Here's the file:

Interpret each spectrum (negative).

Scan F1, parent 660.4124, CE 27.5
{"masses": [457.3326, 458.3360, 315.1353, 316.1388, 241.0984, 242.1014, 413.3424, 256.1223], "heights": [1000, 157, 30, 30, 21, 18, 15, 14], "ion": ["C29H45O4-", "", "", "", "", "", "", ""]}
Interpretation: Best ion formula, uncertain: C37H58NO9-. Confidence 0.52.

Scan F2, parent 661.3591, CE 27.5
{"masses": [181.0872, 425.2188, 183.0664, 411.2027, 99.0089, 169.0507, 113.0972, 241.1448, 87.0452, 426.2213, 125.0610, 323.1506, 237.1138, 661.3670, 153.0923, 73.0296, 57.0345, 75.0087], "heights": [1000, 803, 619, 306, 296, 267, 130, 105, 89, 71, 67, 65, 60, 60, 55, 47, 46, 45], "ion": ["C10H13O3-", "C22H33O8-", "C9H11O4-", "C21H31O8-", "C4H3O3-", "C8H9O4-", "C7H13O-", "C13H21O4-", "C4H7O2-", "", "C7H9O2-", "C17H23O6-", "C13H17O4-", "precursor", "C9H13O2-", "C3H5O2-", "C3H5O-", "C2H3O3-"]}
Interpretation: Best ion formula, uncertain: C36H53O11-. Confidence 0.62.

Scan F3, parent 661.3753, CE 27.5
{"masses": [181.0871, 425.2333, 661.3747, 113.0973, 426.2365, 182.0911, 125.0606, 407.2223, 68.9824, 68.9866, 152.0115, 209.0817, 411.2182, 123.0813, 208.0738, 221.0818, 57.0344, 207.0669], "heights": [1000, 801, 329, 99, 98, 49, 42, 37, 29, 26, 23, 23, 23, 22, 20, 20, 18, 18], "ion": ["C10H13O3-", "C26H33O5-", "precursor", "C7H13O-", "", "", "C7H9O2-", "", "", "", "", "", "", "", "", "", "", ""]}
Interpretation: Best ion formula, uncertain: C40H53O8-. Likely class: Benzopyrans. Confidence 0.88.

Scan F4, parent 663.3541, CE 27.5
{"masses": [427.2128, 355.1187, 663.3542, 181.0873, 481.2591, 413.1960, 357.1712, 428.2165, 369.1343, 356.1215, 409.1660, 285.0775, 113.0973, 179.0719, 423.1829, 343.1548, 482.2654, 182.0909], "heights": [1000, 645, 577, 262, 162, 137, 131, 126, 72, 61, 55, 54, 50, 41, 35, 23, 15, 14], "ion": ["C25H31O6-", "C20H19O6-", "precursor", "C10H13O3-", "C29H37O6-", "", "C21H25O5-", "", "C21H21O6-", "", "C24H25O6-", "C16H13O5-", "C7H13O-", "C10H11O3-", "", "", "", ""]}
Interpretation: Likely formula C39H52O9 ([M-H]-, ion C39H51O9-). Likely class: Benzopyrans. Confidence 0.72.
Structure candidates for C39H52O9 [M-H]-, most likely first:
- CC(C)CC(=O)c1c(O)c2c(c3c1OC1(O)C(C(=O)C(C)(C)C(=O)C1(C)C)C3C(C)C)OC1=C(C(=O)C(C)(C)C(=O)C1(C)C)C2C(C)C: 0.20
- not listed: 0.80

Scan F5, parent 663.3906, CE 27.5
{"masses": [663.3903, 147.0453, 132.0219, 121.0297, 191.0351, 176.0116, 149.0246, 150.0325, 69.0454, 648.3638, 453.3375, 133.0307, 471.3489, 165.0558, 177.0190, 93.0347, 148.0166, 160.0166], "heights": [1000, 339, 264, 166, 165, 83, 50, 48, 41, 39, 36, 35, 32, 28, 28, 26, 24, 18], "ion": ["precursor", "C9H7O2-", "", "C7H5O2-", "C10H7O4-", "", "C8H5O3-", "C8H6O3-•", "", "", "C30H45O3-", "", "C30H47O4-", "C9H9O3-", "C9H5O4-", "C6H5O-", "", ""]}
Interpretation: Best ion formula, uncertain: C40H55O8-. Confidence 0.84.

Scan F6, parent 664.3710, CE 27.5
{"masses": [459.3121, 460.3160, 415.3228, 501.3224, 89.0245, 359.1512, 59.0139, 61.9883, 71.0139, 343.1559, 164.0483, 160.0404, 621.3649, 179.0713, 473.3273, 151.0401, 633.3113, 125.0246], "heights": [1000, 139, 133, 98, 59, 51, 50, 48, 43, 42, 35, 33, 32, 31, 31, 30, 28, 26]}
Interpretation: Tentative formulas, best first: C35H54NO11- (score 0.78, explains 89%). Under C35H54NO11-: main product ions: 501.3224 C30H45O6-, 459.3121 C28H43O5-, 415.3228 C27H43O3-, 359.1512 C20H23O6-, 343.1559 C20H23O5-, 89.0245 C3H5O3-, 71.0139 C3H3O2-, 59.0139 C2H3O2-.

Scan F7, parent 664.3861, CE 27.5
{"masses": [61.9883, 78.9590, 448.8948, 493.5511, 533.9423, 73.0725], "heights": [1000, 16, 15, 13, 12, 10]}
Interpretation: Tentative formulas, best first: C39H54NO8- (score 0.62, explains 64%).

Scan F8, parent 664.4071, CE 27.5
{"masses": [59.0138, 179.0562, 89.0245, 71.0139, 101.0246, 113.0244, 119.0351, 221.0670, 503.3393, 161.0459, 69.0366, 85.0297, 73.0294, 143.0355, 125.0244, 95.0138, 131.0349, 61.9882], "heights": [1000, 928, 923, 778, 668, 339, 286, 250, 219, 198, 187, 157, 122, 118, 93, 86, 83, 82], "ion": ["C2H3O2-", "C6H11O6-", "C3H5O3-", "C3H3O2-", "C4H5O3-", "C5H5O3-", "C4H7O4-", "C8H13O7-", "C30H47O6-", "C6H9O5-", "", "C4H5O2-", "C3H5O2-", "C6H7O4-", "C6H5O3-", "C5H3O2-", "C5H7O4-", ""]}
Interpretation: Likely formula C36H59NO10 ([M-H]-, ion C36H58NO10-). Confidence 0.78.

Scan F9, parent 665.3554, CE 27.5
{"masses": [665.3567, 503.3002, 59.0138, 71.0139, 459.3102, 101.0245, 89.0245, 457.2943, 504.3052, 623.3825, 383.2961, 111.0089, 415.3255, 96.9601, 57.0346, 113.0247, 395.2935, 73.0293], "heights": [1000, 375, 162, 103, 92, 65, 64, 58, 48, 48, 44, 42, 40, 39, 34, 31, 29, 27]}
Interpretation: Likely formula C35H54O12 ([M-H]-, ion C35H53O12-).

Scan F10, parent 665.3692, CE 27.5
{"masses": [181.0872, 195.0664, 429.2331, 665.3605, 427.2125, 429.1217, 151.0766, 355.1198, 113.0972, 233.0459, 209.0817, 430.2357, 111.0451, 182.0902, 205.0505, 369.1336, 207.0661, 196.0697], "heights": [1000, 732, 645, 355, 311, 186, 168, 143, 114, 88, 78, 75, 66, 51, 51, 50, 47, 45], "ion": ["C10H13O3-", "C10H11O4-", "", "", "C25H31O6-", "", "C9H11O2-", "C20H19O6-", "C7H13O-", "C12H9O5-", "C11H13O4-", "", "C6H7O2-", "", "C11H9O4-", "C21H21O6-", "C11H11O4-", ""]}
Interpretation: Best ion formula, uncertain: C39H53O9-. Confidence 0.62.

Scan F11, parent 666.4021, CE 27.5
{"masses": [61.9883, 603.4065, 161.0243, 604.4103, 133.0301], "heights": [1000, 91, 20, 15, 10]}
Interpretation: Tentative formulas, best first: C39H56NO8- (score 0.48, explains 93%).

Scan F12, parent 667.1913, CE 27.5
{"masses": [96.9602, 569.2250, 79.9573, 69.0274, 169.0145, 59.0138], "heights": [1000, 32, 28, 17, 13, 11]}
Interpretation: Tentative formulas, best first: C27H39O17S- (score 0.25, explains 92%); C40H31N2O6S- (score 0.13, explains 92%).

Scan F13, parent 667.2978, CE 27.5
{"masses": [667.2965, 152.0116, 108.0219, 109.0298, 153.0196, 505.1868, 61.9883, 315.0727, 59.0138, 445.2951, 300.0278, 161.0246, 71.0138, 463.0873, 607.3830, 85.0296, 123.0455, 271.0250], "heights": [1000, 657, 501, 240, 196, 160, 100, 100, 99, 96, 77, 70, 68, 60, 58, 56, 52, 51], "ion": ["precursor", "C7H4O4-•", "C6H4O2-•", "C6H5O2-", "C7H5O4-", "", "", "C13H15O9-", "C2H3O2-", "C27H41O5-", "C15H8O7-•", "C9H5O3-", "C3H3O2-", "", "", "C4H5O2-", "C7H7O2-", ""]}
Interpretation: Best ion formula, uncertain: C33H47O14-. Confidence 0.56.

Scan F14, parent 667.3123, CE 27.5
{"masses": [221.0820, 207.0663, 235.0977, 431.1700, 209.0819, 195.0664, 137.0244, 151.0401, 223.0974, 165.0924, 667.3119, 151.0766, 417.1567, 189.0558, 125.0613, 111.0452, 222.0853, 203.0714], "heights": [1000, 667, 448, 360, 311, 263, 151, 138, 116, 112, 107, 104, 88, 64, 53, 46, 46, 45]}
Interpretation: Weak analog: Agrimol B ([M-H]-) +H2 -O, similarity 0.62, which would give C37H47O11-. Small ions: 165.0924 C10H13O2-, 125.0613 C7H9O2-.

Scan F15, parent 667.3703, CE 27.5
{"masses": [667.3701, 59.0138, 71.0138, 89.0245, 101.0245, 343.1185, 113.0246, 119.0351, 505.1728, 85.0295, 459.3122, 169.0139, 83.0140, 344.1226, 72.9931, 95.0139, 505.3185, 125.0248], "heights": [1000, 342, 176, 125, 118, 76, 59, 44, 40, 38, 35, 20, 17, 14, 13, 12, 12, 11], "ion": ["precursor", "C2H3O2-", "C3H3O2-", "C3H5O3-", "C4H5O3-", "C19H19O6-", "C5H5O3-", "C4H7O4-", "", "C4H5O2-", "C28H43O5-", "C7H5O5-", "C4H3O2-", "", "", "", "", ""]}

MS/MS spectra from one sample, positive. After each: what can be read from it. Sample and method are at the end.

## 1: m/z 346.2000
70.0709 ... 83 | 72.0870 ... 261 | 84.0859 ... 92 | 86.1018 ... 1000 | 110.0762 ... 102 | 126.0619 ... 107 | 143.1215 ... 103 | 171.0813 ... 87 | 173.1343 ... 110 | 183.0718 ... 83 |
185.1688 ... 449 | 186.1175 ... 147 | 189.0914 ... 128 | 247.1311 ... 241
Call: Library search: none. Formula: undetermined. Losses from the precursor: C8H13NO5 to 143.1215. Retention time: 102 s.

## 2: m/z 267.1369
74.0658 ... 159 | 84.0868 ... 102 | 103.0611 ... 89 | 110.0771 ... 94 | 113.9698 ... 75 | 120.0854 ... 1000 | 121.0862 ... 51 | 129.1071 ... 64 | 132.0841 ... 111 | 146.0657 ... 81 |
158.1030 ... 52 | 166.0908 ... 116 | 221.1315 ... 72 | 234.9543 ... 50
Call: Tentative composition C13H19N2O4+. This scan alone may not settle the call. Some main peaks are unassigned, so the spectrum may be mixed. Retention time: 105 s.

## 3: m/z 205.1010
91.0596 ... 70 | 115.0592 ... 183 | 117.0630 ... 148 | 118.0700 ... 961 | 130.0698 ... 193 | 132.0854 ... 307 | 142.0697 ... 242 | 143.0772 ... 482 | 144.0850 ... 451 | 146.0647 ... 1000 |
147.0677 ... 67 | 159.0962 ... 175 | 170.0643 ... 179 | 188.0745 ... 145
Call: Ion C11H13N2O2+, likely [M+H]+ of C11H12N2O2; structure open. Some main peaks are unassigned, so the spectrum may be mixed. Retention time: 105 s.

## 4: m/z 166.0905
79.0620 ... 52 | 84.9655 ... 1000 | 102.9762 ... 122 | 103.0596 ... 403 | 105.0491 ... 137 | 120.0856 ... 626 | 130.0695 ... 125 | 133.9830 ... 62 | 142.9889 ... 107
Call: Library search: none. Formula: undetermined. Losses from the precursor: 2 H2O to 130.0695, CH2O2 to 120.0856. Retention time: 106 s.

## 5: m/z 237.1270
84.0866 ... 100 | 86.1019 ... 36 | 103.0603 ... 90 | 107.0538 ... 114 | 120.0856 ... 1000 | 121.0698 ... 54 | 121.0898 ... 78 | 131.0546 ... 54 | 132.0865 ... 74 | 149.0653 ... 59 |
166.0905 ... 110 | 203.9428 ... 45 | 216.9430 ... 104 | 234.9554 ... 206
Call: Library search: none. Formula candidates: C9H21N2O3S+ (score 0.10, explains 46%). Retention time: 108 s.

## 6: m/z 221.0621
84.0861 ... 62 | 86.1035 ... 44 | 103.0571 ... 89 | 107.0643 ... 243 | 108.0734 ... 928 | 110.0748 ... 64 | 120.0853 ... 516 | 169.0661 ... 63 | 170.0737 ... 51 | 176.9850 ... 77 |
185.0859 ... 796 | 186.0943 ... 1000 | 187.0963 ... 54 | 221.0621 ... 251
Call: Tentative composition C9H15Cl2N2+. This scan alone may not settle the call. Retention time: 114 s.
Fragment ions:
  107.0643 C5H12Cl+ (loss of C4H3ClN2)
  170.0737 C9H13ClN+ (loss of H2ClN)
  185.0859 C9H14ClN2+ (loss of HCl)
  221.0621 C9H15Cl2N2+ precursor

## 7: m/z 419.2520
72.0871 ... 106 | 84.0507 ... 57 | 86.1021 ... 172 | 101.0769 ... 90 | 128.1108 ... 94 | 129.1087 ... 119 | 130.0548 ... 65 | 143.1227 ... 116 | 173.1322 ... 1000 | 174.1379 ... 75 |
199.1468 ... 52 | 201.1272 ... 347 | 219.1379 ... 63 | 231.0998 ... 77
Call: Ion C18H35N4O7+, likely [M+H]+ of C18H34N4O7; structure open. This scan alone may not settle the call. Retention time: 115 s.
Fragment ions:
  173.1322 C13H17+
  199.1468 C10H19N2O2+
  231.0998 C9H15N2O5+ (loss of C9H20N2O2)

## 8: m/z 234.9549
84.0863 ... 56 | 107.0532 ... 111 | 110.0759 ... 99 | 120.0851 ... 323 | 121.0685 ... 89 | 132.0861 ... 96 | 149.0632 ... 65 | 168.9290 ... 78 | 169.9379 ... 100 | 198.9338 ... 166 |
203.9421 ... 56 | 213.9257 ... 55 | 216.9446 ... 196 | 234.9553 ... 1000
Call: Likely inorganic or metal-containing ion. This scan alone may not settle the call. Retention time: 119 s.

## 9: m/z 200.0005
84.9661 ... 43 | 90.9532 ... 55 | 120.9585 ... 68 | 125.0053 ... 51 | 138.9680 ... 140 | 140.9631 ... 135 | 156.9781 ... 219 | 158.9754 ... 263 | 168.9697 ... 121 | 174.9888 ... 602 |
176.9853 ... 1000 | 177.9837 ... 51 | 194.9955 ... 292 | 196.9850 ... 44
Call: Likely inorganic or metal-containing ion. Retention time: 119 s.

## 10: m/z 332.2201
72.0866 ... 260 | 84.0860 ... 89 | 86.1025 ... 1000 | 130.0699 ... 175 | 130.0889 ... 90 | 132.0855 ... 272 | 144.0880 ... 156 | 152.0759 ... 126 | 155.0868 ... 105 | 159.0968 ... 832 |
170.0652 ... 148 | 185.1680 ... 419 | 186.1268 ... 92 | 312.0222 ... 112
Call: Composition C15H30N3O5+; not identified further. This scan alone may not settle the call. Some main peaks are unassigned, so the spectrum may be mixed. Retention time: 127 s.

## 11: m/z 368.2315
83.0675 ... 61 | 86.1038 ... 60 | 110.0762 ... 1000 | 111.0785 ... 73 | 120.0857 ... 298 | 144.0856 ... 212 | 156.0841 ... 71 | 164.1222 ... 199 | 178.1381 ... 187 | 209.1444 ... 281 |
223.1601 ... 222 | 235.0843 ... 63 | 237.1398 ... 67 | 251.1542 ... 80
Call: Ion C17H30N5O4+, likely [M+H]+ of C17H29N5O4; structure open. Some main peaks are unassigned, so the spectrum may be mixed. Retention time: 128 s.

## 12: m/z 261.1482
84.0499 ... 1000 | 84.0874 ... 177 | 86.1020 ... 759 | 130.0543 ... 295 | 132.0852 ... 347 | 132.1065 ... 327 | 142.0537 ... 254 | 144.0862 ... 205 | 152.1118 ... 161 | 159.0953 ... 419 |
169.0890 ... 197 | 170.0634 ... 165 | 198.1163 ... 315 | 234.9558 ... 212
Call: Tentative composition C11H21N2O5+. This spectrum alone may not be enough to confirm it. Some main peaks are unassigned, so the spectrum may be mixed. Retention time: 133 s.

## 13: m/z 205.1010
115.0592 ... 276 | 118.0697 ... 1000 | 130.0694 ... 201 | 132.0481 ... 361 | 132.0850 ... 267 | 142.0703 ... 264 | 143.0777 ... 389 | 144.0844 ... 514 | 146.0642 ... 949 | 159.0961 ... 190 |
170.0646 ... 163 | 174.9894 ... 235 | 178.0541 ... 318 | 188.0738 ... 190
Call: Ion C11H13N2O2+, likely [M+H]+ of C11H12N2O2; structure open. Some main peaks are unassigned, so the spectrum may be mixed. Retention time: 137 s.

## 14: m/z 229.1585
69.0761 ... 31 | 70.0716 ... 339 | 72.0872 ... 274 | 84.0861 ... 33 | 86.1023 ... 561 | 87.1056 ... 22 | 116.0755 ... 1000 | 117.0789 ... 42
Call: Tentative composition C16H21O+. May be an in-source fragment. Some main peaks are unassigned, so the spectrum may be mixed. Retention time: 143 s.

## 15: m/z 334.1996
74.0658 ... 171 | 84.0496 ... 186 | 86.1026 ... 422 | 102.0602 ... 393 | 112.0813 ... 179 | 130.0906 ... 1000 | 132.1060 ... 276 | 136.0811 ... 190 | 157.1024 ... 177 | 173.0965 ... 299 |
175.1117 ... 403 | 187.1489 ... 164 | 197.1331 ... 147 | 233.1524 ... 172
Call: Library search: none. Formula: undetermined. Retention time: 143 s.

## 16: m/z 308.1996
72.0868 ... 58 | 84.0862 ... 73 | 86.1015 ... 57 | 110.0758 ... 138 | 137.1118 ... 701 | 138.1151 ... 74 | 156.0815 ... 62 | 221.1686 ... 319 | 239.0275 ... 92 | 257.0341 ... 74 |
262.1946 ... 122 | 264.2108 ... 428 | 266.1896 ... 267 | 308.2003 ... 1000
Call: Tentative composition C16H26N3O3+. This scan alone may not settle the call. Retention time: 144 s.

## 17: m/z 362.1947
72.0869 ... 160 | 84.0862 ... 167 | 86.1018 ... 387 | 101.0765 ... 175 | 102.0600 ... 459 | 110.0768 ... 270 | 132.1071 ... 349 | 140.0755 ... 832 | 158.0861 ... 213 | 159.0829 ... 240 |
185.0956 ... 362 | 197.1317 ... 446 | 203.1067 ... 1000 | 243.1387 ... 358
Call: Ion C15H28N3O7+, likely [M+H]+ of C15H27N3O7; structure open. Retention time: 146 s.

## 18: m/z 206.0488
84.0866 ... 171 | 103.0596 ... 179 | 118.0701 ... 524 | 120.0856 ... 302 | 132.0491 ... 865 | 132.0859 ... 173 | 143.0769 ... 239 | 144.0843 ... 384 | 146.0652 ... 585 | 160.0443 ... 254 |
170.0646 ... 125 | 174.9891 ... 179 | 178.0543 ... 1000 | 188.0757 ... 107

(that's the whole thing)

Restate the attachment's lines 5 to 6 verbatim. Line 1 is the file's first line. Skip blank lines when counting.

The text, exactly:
Scan F2, parent 661.3591, CE 27.5
{"masses": [181.0872, 425.2188, 183.0664, 411.2027, 99.0089, 169.0507, 113.0972, 241.1448, 87.0452, 426.2213, 125.0610, 323.1506, 237.1138, 661.3670, 153.0923, 73.0296, 57.0345, 75.0087], "heights": [1000, 803, 619, 306, 296, 267, 130, 105, 89, 71, 67, 65, 60, 60, 55, 47, 46, 45], "ion": ["C10H13O3-", "C22H33O8-", "C9H11O4-", "C21H31O8-", "C4H3O3-", "C8H9O4-", "C7H13O-", "C13H21O4-", "C4H7O2-", "", "C7H9O2-", "C17H23O6-", "C13H17O4-", "precursor", "C9H13O2-", "C3H5O2-", "C3H5O-", "C2H3O3-"]}